A range of social media ads for Ferrero, including a YouTube video, Instagram post and two Tweets from PointlessBlog, and an Instagram post from Zoella, about Nutella:
a. An Instagram post, posted by PointlessBlog, on 3 February 2018 featured an image of Alfie Deyes and Zoella with a selection of pastries, cakes and fruits. Accompanying text stated “Currently having a massive @Nutella brunch! … look how amazing it looks! Get involved this Monday using #WorldNutellaDay. I’m going to be on the hashtag looking through to see all of your recipes”.
b. The YouTube video, posted by PointlessBlog, on 4 February 2018 featured Alfie Deyes, his family and Zoella eating a brunch to celebrate World Nutella Day, which included various foods made with Nutella.
c. The first tweet from PointlessBlog, posted on 5 February 2018, stated “#WorldNutellaDay is finally here!! Make sure you’re using the hashtag, so I can see what you’ve made! Here’s what we made in celebration”. An embedded video titled “NUTELLA BREAKFAST PARTY” was the same video as ad (b).
d. An Instagram post from Zoella posted on 5 February 2018, featured an image of a selection of pastries, cakes and fruits and three small jars of Nutella. Accompanying text stated “Had the breakfast of all breakfasts at the weekend with @pointlessblog and the rest of the fam celebrating #WorldNutellaDay. Can breakfast be like this everyday please?”.
e. The second tweet from PointlessBlog, posted on 7 February 2018, stated “Wishing I could have this brunch all over again! #WorldNutellaDay”, and was accompanied by the same image as in ad (a).
Three complainants, who believed that PointlessBlog and Zoella were popular with children under 16 years of age, challenged whether the ads were ads for products that were high in fat, salt or sugar (HFSS products) that were directed at children.
Ferrero UK Ltd said that when selecting vloggers for endorsing and advertising World Nutella Day they had considered it to be extremely important to select vloggers whose audience demographic did not exceed the percentage of audience under 16 years of age permitted in respect to HFSS food products. They said that only a small percentage of PointlessBlog and Zoella’s followers were in the 13 to 17 age bracket.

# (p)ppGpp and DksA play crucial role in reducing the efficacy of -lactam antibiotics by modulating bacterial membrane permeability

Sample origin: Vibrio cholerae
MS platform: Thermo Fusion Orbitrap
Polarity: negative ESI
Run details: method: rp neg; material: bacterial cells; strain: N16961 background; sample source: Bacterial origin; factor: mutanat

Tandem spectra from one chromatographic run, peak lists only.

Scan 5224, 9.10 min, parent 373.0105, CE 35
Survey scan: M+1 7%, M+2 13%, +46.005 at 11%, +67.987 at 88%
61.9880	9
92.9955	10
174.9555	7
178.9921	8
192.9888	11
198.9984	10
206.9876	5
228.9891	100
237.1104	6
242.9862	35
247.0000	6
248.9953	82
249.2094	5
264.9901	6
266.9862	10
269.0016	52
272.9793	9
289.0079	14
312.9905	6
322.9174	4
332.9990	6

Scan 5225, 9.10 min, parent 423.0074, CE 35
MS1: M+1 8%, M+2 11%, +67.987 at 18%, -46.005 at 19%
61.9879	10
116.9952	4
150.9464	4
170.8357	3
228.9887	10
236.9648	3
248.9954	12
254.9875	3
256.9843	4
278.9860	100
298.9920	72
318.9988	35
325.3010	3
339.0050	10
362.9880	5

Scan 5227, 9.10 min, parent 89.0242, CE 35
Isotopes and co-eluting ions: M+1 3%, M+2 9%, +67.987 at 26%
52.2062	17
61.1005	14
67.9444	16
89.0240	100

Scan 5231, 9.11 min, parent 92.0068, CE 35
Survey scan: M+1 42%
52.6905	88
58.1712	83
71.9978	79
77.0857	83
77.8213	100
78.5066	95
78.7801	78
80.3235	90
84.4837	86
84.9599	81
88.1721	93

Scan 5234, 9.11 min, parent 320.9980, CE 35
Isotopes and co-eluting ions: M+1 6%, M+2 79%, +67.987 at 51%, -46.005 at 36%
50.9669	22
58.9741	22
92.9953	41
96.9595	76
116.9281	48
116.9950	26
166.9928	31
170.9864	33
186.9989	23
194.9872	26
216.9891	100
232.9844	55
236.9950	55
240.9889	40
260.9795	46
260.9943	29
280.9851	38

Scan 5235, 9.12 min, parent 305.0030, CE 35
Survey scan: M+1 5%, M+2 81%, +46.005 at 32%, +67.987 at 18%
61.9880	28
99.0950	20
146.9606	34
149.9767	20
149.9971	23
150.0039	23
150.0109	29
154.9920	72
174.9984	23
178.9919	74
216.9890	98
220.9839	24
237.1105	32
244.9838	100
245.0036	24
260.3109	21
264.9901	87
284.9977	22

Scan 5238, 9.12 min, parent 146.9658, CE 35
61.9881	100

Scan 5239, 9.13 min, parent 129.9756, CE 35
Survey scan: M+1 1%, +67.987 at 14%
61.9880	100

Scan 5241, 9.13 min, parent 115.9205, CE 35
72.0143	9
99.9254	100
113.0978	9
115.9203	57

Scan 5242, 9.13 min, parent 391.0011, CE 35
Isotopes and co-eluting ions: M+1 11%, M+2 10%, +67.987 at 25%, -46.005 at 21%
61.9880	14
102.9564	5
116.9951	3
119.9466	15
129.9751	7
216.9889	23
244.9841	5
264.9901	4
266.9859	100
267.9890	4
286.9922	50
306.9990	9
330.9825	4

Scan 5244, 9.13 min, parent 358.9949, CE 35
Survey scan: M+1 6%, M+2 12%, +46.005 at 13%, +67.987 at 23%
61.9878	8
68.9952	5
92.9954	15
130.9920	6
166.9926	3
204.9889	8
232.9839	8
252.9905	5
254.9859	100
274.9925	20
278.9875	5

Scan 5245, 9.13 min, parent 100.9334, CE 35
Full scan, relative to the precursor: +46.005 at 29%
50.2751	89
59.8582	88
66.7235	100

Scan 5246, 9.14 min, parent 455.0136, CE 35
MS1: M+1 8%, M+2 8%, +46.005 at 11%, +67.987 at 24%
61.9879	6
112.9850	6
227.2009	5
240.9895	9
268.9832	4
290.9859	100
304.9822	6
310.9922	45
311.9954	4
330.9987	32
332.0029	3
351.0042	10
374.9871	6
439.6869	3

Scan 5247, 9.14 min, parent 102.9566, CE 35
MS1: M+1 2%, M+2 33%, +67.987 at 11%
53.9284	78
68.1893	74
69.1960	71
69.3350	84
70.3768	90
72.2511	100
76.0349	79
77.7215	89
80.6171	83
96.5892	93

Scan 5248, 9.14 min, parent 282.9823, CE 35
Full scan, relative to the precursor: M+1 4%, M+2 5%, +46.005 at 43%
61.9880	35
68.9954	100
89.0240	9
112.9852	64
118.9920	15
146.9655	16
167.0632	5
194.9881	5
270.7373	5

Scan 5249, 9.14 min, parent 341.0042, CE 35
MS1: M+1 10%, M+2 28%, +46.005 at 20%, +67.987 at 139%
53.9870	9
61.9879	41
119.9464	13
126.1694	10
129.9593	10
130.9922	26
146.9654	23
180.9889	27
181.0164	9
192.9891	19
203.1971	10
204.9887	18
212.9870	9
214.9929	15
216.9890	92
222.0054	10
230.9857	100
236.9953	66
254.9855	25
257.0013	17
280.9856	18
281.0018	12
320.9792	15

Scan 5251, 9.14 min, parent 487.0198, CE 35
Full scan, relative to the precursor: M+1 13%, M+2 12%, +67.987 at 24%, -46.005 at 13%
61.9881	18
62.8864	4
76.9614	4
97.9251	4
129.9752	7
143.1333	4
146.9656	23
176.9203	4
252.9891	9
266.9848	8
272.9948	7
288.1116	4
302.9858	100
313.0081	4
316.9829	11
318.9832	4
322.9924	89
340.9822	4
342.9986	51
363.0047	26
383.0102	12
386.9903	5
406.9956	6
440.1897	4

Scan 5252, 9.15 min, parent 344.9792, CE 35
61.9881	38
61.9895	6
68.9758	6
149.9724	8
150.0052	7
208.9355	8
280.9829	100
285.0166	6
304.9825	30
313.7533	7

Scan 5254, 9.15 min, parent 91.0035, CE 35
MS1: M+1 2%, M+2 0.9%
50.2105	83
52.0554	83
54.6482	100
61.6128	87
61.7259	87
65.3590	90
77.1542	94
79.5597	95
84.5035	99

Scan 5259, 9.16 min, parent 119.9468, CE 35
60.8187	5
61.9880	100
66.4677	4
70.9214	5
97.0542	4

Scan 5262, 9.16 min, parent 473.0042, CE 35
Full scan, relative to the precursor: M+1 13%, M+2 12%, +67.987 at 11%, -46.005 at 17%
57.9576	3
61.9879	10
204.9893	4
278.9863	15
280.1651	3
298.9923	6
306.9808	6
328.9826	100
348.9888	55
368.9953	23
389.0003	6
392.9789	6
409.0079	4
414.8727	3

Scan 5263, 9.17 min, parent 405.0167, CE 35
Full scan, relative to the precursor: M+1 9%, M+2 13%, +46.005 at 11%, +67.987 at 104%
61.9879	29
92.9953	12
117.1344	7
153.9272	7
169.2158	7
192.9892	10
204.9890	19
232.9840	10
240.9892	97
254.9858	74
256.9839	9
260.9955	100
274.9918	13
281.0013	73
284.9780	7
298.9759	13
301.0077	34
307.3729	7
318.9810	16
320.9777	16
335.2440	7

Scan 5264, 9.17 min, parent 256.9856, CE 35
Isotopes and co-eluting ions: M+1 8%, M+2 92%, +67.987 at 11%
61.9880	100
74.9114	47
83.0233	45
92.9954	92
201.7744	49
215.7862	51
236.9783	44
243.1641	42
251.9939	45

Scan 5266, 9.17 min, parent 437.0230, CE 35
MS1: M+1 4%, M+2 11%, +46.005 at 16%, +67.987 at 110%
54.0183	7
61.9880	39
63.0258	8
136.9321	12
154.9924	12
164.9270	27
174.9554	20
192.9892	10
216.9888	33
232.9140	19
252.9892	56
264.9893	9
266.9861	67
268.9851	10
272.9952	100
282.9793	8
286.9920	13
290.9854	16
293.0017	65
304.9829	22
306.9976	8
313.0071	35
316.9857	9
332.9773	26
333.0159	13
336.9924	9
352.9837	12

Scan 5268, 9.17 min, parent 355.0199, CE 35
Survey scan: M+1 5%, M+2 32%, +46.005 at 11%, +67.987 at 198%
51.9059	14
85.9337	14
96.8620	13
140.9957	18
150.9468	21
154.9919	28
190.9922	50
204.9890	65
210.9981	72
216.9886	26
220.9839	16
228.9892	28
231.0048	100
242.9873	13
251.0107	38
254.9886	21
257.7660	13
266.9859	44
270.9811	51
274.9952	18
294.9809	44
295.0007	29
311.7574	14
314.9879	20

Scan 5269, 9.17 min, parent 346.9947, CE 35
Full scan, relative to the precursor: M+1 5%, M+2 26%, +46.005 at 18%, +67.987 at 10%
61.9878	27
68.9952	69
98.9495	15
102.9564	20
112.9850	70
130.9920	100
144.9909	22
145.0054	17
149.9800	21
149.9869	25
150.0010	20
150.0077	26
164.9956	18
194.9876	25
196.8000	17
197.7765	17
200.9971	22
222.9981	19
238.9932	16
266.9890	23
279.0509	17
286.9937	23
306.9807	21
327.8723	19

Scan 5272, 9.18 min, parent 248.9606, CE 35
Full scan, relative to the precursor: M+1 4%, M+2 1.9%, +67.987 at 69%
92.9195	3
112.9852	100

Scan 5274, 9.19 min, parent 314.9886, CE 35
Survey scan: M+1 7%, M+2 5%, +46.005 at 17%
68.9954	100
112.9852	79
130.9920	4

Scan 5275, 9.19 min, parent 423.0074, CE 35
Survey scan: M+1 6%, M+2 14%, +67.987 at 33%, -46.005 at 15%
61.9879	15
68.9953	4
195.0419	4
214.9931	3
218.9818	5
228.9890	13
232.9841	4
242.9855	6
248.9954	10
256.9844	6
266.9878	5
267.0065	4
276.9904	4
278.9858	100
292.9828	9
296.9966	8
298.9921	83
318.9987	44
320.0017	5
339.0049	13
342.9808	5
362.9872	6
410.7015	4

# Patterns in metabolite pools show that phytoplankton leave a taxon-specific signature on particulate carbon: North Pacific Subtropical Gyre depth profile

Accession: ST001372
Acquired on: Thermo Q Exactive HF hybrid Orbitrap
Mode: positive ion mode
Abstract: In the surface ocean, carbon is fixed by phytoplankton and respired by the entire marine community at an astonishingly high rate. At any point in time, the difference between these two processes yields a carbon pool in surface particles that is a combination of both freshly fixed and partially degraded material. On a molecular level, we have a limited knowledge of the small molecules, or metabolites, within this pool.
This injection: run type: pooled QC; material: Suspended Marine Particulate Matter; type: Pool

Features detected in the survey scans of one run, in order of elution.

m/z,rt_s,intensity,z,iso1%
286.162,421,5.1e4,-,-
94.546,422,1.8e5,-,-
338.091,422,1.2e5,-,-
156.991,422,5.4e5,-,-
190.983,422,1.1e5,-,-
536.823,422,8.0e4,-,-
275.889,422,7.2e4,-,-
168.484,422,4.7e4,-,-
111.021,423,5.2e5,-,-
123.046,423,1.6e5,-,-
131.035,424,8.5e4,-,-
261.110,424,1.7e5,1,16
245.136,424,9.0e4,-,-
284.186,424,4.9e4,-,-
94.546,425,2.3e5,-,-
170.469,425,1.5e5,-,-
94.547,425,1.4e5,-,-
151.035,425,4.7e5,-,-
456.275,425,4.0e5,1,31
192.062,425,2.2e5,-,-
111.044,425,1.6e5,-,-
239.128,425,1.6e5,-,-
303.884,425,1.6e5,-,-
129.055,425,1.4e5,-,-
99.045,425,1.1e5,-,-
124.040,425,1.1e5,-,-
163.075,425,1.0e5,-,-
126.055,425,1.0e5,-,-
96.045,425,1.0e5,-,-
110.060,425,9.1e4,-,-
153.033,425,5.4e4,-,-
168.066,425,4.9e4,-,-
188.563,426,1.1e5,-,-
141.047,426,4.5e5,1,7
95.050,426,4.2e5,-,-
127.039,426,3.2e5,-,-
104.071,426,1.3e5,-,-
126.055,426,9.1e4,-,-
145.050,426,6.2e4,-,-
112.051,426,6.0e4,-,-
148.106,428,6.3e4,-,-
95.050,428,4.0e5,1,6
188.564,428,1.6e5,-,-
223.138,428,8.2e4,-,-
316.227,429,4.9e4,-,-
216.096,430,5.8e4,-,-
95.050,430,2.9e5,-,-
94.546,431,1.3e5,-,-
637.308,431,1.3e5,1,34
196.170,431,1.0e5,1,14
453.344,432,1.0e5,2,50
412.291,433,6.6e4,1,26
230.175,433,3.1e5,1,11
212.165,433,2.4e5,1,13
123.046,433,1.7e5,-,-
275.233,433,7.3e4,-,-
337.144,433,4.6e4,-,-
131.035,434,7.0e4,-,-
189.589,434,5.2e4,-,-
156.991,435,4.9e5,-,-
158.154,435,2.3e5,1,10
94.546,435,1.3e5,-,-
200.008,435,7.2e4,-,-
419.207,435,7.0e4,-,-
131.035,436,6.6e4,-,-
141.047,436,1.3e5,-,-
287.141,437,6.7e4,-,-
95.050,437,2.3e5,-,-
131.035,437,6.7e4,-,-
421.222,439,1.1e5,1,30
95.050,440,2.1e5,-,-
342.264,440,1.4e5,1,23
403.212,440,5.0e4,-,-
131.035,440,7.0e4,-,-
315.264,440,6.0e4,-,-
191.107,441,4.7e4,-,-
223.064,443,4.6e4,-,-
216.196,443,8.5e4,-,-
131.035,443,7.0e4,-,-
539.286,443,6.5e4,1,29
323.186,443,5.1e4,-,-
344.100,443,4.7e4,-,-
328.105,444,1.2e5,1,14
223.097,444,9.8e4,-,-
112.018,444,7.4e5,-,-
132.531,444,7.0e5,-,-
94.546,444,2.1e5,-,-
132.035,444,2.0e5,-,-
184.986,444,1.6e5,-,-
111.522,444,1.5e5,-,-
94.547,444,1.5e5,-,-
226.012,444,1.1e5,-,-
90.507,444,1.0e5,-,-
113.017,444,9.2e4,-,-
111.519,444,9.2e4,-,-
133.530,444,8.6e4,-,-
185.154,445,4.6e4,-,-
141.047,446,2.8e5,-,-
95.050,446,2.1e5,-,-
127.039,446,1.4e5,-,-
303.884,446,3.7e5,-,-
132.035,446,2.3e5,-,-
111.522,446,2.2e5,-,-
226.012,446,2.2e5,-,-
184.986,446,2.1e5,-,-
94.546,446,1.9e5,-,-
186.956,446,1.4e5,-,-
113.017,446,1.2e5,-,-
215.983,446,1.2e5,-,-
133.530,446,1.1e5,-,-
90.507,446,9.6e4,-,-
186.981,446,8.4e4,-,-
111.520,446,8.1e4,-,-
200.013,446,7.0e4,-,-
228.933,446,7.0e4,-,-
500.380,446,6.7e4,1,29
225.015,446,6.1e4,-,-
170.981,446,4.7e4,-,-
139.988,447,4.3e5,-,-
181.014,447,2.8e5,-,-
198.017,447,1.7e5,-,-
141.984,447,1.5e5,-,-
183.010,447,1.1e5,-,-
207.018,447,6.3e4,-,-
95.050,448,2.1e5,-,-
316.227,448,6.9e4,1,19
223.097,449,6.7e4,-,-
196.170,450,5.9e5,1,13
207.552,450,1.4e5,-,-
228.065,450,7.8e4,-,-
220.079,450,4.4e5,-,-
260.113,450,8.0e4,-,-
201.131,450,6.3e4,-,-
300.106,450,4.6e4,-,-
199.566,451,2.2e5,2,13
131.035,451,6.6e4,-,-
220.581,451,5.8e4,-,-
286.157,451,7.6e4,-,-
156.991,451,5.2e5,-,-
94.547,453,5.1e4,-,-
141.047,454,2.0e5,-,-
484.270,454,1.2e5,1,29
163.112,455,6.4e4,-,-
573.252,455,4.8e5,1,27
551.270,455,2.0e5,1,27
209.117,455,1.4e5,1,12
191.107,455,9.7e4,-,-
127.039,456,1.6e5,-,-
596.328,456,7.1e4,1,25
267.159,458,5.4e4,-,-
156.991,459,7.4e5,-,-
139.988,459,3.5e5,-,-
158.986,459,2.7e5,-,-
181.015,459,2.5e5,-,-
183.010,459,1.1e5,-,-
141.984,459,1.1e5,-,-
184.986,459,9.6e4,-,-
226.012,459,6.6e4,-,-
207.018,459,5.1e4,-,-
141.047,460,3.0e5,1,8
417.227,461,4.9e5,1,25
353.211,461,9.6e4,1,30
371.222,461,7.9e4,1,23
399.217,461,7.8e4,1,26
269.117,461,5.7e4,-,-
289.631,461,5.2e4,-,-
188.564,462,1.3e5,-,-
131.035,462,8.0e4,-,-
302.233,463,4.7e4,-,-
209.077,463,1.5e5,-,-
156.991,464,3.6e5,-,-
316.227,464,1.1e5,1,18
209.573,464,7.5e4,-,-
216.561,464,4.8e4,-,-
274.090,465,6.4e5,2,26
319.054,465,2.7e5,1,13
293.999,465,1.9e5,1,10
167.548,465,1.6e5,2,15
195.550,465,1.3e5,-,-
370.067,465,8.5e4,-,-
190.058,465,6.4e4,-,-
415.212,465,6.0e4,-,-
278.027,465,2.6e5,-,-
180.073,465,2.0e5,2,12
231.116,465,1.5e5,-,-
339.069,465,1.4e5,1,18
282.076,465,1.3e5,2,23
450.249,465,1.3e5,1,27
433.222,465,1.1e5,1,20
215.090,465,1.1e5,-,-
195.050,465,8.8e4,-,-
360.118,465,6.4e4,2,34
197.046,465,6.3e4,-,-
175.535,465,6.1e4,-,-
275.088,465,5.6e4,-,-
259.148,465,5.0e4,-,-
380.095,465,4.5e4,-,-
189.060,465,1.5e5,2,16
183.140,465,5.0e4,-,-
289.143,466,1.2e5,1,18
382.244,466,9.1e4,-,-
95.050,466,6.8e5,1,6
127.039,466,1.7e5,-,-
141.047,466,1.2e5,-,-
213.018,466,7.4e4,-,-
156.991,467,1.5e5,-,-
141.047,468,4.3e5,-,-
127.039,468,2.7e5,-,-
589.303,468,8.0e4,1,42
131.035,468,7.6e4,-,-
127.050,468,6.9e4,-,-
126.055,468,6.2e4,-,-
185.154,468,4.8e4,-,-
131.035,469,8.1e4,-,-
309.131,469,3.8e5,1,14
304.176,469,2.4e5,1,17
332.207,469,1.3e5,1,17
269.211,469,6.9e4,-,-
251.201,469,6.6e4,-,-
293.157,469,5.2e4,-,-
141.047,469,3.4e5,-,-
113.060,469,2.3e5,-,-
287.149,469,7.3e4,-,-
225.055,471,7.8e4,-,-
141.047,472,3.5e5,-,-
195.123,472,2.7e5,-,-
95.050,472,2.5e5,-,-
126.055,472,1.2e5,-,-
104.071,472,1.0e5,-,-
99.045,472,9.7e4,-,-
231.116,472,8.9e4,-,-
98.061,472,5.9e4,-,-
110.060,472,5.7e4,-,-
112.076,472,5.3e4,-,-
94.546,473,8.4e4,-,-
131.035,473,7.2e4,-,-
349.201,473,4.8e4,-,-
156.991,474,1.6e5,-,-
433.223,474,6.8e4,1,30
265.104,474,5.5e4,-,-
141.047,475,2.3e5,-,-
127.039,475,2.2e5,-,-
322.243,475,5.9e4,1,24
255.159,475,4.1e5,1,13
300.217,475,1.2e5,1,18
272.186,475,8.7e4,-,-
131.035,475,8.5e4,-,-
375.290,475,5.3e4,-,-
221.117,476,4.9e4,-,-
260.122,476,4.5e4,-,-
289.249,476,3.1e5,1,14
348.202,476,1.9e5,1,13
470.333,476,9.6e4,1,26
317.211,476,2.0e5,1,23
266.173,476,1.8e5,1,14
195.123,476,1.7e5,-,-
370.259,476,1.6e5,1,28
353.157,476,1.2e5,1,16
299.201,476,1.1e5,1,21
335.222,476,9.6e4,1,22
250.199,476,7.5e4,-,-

They said they had provided clear guidelines to the vloggers, stated in their contracts, in order to proactively guide them to create content in line with the CAP Code. The content was required to be addressed to an adult audience and not include any exhortation directed at children or to appeal to children.
They provided data showing that the percentage of PointlessBlog’s UK followers on YouTube who were registered on the platform as between 13 and 17 years of age was 17.6% of his total followers. The percentage of the vlog’s UK followers in that age bracket who viewed ad (b), PointlessBlog’s YouTube video ad, was 18.6%. Ferrerro also provided data which showed that the percentage of Zoella’s UK followers on YouTube who were registered on the platform as between 13 and 17 years of age was 21% of her total followers.
Ferrero said that only worldwide audience data was available on Instagram: data relating specifically to the vloggers’ UK audiences and to the audiences of their specific posts was not available. PointlessBlog’s Instagram followers who were registered as between 13 and 17 years of age comprised 20% of his total followers. Zoella’s followers in the same age bracket comprised 17% of her total followers.
Ferrero said that Twitter had removed their age analytics functions and it was therefore not possible to provide any information about the demographic mix of the vlogger’s audiences on that platform. However, they believed it was reasonable to infer that the demographic mix of PointlessBlog’s and Zoella’s followers on Twitter would be very similar to that of their YouTube and Instagram followers.
Ferrero confirmed that the World Nutella Day campaign did not include any ads in paid-for space on social media. They considered they had proactively taken all reasonable measures to ensure that the content developed by PointlessBlog and Zoella was in compliance with the Code.
PointlessBlog provided the same demographic data supplied by Ferrero. He said that people who were between 13 and 17 years of age made up only a small percentage of his following, both in the UK and worldwide. He said their YouTube and Instagram accounts were not targeted at children under the age of 16. While Twitter did not provide demographic data, it was reasonable to infer that similar if not lower demographic patterns would be replicated on that platform. He added that the age ranges provided by YouTube and Instagram did not deal specifically with those under the age of 16 and it would therefore be reasonable to infer that the percentage of his followers under the age of 16 would be lower than the percentages for the 13 to 17 age bracket. He said they could not comment on whether or not the audience of the posts was age-restricted in any way.